While .com was the by far the worst TLD for such material in terms of URLs, over a quarter of the domains were registered in new gTLDs.

Abuse imagery was found on 78,589 URLs on 3,791 domains in 152 TLDs, the IWF said in its report.

.com accounted for 39,937 of these URLs, a little over half of the total, with .net, .org, .ru and .co also in the top five TLDs. Together they accounted for 85% of all the abuse URLs found. The 2016 top five TLDs included .se, .io and .cc.

New gTLDs accounted for a small portion of the abuse URLs — just over 5,000, up 221% on 2016 — but a disproportionate number of domains.

The number of new gTLD domains used for abuse content was 1,063, spread over 50 new gTLDs. Equivalent numbers were not available in the 2016 report and IWF does not break down which TLDs were most-abused.

According to Verisign’s Q4 Domain Name Industry Brief (pdf), new gTLDs account for just 6.2% of all existing domain names, and yet they account for over 28% of the domains where IWF found child abuse imagery.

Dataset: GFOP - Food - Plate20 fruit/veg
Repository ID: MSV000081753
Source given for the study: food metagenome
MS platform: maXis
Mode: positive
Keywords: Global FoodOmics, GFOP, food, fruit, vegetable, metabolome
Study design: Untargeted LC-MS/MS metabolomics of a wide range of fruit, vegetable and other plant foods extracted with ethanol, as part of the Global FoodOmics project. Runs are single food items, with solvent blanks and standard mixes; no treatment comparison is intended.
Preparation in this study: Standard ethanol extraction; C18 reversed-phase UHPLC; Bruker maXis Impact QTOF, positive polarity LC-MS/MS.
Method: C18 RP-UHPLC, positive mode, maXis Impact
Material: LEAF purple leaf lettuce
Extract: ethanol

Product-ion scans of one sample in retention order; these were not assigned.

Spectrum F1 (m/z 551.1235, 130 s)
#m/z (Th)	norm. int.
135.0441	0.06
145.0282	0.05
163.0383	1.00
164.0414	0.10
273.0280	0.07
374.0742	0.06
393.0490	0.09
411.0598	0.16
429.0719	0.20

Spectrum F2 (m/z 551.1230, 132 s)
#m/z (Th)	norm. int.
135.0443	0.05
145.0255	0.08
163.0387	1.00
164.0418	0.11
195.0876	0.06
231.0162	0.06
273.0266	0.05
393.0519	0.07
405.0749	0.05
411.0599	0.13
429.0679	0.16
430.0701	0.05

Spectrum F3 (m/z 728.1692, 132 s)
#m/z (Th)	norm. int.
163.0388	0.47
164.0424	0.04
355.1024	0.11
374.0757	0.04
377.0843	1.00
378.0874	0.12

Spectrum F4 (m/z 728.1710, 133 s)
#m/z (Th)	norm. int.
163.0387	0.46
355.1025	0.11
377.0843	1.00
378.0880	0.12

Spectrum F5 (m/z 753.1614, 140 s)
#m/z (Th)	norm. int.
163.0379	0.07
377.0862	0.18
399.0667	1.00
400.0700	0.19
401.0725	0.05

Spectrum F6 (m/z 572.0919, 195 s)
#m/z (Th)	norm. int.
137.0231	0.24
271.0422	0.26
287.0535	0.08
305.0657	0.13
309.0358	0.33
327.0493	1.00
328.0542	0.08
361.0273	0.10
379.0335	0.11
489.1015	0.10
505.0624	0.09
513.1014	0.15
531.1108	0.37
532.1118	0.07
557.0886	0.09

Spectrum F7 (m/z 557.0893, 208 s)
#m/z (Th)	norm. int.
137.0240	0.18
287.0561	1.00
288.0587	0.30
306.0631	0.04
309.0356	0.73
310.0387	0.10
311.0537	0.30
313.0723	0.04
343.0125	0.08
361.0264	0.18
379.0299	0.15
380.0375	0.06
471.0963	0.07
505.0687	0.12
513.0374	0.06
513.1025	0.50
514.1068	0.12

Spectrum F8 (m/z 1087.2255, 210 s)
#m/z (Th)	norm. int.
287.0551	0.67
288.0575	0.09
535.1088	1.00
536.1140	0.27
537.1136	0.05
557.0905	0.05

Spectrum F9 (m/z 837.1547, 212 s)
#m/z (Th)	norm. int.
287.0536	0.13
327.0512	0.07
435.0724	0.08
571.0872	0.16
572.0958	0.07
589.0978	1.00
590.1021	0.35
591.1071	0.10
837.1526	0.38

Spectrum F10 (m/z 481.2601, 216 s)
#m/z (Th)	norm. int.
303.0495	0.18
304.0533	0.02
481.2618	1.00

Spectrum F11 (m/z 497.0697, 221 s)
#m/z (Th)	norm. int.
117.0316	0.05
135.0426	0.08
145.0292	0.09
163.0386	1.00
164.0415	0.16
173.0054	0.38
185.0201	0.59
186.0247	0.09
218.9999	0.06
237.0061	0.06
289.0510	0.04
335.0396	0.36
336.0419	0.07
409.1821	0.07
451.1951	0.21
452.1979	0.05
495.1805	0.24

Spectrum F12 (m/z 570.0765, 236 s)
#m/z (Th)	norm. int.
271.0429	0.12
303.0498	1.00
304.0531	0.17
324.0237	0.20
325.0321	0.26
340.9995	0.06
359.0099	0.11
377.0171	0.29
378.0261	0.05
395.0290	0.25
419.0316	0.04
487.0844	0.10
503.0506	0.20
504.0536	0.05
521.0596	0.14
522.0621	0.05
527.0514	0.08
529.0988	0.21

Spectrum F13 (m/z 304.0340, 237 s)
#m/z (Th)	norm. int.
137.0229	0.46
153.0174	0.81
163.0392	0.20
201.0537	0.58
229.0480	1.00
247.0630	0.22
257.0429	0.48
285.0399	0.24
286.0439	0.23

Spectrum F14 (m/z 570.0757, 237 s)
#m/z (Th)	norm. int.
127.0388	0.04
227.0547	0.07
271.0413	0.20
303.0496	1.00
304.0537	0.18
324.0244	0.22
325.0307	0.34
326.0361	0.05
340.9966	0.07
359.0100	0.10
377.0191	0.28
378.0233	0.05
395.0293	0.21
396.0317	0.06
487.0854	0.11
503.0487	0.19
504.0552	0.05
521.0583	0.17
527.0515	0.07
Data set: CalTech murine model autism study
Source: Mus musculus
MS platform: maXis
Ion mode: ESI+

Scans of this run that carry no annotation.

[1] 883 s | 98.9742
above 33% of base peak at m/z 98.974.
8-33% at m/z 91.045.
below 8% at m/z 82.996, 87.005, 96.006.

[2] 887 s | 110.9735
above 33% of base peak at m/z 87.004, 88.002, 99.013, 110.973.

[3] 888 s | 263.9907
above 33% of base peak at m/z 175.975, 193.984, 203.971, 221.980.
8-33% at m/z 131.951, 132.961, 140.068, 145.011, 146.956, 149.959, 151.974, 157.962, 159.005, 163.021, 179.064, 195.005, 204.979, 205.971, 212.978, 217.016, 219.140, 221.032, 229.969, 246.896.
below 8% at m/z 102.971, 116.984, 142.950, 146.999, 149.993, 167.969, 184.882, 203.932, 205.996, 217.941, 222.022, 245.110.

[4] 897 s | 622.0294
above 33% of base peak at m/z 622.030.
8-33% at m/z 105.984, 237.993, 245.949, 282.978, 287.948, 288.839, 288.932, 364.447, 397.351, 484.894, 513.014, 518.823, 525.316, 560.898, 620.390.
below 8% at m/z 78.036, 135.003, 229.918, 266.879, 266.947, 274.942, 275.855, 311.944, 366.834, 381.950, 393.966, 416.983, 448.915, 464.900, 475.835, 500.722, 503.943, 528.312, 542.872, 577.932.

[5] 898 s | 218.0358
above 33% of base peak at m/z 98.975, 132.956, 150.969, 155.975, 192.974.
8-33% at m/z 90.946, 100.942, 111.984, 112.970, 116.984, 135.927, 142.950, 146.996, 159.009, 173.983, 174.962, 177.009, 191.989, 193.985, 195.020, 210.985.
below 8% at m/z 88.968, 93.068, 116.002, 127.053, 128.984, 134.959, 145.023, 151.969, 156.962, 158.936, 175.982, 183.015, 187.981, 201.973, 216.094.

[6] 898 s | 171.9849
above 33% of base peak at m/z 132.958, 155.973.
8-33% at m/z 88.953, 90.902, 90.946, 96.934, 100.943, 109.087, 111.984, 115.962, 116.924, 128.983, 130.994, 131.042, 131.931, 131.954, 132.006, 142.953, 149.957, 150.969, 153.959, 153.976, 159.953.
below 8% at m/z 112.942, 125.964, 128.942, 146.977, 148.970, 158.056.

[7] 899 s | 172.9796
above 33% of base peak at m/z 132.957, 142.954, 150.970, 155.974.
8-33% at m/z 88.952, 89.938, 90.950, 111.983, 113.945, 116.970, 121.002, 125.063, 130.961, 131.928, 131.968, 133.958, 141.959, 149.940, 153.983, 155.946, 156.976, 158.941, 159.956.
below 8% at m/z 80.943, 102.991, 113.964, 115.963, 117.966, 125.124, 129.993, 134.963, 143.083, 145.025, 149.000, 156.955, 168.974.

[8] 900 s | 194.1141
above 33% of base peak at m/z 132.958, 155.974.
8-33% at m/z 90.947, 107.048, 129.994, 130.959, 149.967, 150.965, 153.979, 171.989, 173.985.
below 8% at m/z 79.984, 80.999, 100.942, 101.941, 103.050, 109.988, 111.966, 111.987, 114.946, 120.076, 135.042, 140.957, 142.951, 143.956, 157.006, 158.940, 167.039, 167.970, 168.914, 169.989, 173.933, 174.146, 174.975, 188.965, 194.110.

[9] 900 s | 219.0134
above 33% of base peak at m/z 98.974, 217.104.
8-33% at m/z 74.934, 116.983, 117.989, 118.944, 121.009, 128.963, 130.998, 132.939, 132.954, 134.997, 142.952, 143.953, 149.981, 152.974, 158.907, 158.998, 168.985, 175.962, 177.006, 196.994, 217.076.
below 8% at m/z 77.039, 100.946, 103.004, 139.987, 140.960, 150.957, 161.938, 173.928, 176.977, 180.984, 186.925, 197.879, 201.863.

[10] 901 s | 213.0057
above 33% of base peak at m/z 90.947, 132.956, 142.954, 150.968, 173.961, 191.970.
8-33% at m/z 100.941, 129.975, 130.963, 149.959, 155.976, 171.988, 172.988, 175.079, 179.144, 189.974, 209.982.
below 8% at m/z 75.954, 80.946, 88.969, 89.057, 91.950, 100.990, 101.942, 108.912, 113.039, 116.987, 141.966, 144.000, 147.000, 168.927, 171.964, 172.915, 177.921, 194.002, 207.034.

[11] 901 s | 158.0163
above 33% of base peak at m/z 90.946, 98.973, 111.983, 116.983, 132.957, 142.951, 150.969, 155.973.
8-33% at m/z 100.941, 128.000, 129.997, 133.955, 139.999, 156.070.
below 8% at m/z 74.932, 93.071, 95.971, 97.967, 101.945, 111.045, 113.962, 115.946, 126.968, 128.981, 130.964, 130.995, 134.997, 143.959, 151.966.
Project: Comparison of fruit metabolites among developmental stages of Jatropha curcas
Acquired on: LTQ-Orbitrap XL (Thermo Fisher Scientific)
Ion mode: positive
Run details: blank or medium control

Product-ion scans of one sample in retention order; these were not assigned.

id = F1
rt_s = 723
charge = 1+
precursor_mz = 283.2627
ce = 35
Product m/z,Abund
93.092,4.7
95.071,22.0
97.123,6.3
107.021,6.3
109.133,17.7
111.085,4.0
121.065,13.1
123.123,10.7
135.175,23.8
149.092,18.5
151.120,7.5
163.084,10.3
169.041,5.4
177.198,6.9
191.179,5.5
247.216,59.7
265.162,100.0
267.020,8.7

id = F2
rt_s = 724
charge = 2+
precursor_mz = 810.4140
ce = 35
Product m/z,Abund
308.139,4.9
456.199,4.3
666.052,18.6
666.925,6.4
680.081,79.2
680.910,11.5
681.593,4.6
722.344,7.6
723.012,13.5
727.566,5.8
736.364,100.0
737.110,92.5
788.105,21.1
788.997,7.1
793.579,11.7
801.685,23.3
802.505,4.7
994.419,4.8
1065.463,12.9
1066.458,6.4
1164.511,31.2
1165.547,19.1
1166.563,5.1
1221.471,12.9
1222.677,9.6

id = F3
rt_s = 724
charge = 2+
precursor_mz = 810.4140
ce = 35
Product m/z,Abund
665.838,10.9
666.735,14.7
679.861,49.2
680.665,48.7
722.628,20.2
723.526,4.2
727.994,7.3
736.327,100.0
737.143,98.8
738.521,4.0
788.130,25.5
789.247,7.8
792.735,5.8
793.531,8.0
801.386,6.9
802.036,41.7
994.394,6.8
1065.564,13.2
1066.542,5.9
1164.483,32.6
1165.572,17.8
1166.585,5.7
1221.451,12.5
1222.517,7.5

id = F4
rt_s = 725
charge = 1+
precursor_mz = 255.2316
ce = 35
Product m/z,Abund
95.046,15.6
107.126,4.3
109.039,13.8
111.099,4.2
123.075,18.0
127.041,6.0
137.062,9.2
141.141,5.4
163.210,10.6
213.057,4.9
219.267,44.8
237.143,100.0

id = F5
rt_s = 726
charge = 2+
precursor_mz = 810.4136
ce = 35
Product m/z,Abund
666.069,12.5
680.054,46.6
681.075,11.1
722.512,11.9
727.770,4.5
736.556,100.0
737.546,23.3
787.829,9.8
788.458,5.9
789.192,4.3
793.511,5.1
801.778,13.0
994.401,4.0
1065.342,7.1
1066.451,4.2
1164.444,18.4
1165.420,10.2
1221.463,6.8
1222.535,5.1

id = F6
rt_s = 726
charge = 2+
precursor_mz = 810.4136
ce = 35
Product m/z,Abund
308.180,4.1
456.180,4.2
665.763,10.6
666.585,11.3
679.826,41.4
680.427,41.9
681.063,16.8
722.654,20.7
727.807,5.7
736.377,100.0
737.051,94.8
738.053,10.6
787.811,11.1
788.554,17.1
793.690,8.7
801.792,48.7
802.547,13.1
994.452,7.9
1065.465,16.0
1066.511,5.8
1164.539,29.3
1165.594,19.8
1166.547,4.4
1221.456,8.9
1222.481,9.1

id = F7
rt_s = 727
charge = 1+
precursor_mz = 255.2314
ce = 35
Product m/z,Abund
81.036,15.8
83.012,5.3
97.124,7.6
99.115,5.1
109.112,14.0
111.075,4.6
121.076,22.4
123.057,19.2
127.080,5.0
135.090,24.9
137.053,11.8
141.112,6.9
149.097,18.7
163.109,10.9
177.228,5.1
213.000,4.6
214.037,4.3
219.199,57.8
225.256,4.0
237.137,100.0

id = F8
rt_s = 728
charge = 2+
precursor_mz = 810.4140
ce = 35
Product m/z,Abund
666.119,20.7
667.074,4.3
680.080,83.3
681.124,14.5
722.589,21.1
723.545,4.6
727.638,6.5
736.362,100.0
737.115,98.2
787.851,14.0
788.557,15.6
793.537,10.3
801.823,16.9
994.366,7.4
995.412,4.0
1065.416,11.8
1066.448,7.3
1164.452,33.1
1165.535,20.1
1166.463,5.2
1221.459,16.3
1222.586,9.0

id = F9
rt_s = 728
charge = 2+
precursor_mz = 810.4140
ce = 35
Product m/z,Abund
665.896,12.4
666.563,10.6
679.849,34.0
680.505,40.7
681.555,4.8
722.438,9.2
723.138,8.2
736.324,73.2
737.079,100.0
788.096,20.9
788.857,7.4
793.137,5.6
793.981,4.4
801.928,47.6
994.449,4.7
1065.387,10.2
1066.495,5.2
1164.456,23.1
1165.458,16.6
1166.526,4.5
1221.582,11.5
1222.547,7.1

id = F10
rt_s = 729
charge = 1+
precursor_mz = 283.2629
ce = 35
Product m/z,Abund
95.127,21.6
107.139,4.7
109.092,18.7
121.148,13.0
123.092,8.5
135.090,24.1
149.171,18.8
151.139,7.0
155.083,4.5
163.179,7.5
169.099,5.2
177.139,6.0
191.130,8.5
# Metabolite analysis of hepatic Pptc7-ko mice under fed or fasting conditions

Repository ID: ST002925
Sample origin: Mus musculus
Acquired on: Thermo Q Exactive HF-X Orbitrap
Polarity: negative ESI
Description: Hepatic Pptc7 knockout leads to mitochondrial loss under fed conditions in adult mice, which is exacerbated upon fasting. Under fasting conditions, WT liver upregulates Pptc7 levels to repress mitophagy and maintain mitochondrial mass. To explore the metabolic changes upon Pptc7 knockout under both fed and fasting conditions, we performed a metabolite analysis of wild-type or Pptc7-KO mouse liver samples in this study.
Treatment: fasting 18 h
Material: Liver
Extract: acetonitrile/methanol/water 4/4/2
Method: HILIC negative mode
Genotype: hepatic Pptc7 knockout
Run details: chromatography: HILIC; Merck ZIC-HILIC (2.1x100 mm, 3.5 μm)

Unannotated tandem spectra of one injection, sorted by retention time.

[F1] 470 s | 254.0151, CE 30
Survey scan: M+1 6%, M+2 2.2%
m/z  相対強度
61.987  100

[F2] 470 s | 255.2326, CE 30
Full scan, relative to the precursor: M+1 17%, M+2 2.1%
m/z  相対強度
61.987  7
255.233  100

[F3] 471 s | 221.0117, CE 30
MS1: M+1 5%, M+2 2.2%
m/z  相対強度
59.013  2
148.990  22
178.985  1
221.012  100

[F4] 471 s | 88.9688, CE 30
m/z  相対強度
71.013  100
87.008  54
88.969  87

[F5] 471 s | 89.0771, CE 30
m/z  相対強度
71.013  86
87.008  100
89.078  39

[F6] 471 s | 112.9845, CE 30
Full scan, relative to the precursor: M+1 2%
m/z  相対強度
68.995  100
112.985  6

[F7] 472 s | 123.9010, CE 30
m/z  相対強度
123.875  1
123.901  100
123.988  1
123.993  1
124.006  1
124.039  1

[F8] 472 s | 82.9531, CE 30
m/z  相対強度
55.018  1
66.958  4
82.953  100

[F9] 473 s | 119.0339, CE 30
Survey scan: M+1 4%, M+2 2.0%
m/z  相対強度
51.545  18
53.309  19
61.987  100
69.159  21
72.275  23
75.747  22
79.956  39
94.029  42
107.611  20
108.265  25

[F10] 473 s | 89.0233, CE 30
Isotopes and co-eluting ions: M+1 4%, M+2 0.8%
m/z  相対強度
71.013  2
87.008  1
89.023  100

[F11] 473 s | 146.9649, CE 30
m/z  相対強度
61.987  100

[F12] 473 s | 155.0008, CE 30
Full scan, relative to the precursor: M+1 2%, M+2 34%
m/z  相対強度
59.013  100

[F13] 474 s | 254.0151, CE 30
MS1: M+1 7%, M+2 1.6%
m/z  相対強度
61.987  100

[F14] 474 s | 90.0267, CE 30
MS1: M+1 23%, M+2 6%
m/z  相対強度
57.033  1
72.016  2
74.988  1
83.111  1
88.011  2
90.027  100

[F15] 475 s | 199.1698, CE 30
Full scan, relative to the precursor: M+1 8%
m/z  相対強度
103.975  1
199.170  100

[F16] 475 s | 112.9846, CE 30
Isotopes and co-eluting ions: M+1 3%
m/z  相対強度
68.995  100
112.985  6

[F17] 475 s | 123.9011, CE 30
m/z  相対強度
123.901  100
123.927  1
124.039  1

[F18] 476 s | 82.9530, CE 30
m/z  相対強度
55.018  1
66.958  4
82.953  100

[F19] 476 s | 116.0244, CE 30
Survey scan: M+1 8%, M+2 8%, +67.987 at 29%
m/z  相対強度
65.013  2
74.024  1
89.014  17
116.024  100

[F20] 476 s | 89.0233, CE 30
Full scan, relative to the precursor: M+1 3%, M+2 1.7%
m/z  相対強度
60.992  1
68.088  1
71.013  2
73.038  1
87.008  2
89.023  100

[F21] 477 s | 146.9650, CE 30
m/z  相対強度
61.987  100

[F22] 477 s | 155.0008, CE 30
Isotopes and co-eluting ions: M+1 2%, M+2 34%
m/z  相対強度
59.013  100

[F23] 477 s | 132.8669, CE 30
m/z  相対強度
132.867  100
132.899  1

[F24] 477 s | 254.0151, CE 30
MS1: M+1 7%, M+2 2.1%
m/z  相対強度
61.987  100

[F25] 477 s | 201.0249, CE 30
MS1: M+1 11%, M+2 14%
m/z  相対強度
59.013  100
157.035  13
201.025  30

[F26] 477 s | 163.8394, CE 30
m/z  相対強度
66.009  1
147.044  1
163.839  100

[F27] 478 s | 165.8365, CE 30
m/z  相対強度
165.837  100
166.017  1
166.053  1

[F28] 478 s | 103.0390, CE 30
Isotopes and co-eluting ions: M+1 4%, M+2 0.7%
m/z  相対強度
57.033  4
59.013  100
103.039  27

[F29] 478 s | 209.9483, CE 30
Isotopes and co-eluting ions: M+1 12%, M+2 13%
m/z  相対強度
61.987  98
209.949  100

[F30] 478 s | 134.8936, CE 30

IWF said that the increasing number of domains registered to host abuse imagery can be linked to what it calls “disguised websites”.

These are sites “where the child sexual abuse imagery will only be revealed to someone who has followed a pre-set digital pathway — to anyone else, they will be shown legal content.”

Presumably this means that registries and registrars spot-checking domains they have under management could be unaware of their true intended use.